Voices from the stage
Randeep Wadehra
Woman consciousness and Indian ethos
Ed Alka Sharma. Omega Publications, New Delhi. Pages: xx+190. Rs 450.

For ages women in India have been simultaneously deified, demonised and damned. She is either a Devi, a she-devil (raakshasi) or a doormat but never human. But, does this sum up her status in the Indian ethos? More important, what is the level of her own awareness regarding the various challenges to her very existence, and her potential to overcome these? These are some of the issues addressed in this bilingual collection of essays. Kumud Sharma avers that "women are rediscovering their individual and collective resources rather than remain rooted in traditional social systems" and "it is important to constantly interrogate dominant narratives of women’s consciousness that shape the notion of self". Aditya Angiras blames western materialism and loss of hoary Hindu values for women’s present predicament. Ramakant Angiras stresses the need for understanding feminine identity in today’s context while Padmaja Amit examines women’s sensibility in Sanskrit literature. Other writers tackle the issue of female status and consciousness in scenarios ranging from domestic violence to the corporate world. If only the Hindi contributions in this volume were translated into English.

Theatre of the streets
Ed. Sudhanva Deshpande. Jan Natya Manch, N. Delhi, Pages 160. Rs 120

Remarkable for a highly visual style street theatre, in medieval Europe, used to comprise jongleurs and strolling players who would involve the onlookers into the narrative. Originally based on Christian theology and mythology, it eventually became a powerful tool for promoting leftist values. In India IPTA was set up in 1942-43 to propagate progressive ideas and forge a new society. A vibrant group-theatre movement ensued that gave us Bijon Bhattacharya’s pioneering Bangla play Nabanna in 1944. The post-1947 era saw Utpal Dutt’s propagandist productions, Cho Ramaswamy’s stinging satires, Habib Tanvir and Safdar Hashmi’s rousing street plays. Among the various post-1947 theatre-groups Janam or Jana Natya Manch is one of the best known. It hit media headlines when its leader Safdar Hashmi was killed on January 1, 1989. This collection contains articles delineating Janam’s history and activities. If you love theatre this volume is indispensable reading.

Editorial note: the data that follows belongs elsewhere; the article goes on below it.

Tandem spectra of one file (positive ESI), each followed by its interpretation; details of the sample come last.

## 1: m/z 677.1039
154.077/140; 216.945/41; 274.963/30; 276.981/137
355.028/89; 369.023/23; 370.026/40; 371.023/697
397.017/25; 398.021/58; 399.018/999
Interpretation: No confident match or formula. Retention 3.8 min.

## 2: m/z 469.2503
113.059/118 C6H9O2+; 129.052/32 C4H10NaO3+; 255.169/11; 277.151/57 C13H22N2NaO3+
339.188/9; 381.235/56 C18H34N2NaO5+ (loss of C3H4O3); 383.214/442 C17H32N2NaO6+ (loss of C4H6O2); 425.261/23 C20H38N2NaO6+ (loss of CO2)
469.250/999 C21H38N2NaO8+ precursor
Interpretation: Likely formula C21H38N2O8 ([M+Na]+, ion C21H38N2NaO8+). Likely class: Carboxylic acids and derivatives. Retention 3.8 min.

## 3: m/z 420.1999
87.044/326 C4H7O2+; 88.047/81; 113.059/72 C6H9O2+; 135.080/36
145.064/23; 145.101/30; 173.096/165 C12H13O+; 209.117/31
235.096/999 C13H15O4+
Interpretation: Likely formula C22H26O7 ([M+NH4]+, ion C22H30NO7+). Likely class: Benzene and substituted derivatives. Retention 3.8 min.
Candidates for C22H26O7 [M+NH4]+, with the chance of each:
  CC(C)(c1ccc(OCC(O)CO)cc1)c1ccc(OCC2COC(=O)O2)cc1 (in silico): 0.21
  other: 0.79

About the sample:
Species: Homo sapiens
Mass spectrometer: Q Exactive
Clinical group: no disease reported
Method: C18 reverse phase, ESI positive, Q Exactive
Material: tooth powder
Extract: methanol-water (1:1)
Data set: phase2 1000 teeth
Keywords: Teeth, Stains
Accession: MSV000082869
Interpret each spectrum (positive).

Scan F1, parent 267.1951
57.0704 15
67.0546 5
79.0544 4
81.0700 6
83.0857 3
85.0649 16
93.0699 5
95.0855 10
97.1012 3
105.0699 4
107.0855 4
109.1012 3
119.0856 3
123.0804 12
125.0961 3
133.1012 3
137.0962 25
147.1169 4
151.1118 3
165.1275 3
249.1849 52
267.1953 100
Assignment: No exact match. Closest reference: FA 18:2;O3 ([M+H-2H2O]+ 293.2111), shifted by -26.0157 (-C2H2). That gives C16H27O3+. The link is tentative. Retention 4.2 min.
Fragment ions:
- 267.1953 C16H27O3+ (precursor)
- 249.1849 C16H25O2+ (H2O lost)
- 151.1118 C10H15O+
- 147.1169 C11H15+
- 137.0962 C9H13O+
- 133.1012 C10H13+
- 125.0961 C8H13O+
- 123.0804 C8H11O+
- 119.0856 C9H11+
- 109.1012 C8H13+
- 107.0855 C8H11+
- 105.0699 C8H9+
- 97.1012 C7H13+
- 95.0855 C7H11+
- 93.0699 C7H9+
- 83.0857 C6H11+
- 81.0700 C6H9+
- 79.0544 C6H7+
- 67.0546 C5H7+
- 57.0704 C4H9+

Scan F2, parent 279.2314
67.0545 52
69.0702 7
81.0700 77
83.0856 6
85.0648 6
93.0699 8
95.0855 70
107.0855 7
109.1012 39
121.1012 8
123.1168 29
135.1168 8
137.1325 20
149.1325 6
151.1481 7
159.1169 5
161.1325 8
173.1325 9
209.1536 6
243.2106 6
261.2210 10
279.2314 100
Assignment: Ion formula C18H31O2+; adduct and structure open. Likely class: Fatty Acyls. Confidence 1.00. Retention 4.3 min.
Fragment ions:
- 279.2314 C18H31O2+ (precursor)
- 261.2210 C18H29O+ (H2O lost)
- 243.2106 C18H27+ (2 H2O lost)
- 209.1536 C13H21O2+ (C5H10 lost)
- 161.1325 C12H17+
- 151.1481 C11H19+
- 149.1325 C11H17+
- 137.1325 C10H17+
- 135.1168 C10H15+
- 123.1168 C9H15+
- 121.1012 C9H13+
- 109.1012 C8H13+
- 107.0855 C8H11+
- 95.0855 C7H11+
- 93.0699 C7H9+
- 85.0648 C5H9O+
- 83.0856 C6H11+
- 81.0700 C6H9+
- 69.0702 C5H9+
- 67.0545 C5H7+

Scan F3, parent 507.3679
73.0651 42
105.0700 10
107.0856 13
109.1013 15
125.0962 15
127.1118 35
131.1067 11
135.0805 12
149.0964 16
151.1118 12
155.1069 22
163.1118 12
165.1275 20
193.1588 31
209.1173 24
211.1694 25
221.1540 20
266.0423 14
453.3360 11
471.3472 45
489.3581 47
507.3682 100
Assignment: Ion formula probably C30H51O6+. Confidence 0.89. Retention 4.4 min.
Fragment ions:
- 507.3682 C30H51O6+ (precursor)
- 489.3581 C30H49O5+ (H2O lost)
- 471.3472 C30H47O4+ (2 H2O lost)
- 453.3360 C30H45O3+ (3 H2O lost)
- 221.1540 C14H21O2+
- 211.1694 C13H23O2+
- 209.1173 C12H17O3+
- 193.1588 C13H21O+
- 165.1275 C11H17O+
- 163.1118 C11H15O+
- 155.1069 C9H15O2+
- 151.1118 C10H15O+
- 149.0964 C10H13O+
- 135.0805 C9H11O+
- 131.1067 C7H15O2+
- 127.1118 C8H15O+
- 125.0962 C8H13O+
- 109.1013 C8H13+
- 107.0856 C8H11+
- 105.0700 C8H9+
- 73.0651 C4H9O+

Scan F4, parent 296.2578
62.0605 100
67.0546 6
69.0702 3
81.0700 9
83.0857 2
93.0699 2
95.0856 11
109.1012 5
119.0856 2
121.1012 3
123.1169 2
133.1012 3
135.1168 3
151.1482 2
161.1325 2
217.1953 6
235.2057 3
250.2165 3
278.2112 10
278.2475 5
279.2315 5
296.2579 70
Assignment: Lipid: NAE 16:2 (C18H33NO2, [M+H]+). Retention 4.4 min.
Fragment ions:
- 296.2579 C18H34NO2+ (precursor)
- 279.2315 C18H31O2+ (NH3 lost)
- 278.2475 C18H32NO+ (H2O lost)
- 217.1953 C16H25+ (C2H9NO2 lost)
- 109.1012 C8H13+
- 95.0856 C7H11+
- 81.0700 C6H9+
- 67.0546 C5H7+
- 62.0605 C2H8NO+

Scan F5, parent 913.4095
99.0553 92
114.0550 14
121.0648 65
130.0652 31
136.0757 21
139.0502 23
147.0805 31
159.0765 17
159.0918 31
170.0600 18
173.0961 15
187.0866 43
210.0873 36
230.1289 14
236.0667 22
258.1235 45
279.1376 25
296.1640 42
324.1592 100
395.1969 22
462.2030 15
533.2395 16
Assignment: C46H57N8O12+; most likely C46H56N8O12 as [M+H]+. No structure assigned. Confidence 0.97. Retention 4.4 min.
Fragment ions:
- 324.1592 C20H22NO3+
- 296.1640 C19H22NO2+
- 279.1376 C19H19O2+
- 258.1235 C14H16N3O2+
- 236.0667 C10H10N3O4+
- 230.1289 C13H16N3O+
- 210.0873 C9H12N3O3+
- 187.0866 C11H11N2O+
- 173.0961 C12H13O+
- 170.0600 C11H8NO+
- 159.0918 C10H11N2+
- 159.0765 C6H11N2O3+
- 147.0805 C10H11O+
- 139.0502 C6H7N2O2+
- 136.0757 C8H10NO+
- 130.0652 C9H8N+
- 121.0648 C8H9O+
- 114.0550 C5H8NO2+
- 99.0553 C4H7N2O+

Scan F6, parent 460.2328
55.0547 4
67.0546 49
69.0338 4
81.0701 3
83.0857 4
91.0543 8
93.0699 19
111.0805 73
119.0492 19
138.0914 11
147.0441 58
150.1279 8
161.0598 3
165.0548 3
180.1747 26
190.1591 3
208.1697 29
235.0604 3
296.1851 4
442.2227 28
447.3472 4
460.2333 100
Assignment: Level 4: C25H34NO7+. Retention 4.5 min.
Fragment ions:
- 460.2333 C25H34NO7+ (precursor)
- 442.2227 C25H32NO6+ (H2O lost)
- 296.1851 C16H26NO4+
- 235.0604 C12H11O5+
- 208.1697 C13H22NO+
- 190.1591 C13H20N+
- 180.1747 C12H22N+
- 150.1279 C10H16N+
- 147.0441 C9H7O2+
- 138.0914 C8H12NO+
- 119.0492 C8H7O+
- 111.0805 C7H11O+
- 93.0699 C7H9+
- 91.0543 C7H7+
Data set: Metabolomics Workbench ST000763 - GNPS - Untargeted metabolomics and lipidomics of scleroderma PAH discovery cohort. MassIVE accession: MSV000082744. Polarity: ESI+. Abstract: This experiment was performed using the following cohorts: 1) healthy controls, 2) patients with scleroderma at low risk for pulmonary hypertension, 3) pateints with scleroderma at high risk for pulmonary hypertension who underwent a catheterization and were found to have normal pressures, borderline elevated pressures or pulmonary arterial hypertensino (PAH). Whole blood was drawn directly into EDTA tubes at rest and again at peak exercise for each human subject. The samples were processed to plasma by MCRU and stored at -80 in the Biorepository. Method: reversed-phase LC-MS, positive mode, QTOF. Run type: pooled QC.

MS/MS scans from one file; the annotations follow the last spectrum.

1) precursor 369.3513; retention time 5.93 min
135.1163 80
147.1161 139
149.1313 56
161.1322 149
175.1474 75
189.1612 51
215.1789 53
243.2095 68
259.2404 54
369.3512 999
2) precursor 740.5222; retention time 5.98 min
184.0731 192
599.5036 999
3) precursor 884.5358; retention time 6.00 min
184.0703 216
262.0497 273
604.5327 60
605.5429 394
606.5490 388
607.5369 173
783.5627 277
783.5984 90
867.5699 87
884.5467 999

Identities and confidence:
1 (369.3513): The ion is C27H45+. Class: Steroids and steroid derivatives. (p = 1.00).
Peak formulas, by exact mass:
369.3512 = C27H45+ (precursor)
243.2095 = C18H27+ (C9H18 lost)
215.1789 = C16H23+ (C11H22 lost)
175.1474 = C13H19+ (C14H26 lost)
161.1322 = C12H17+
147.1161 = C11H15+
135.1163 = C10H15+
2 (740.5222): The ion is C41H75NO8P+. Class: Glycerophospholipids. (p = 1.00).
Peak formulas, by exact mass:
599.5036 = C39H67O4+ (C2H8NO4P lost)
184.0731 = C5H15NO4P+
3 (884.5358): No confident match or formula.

The portrait of Mahatma Gandhi
by Himendra Thakur Antarjyoti, New Delhi. Pages xxii+90. Rs 100

Plays and playwrights have been in short supply for quite some time now. So, any addition is welcome. This play revolves around the theme of the loss of Gandhian values even as it projects the onset of terrorism. The characters and stage settings have been detailed, but there are certain bloomers. Ramu, who is in his late sixties in 2007 couldn’t possibly have had childhood memories of the Mahatma. The dialogues too could have been written more skillfuly; for example, on page nine Ramu addresses Sarojini as didi, Choti-memsahib and Behenji’ in successive dialogues – changing the honorifics for no rhyme or reason. Worth staging, nevertheless.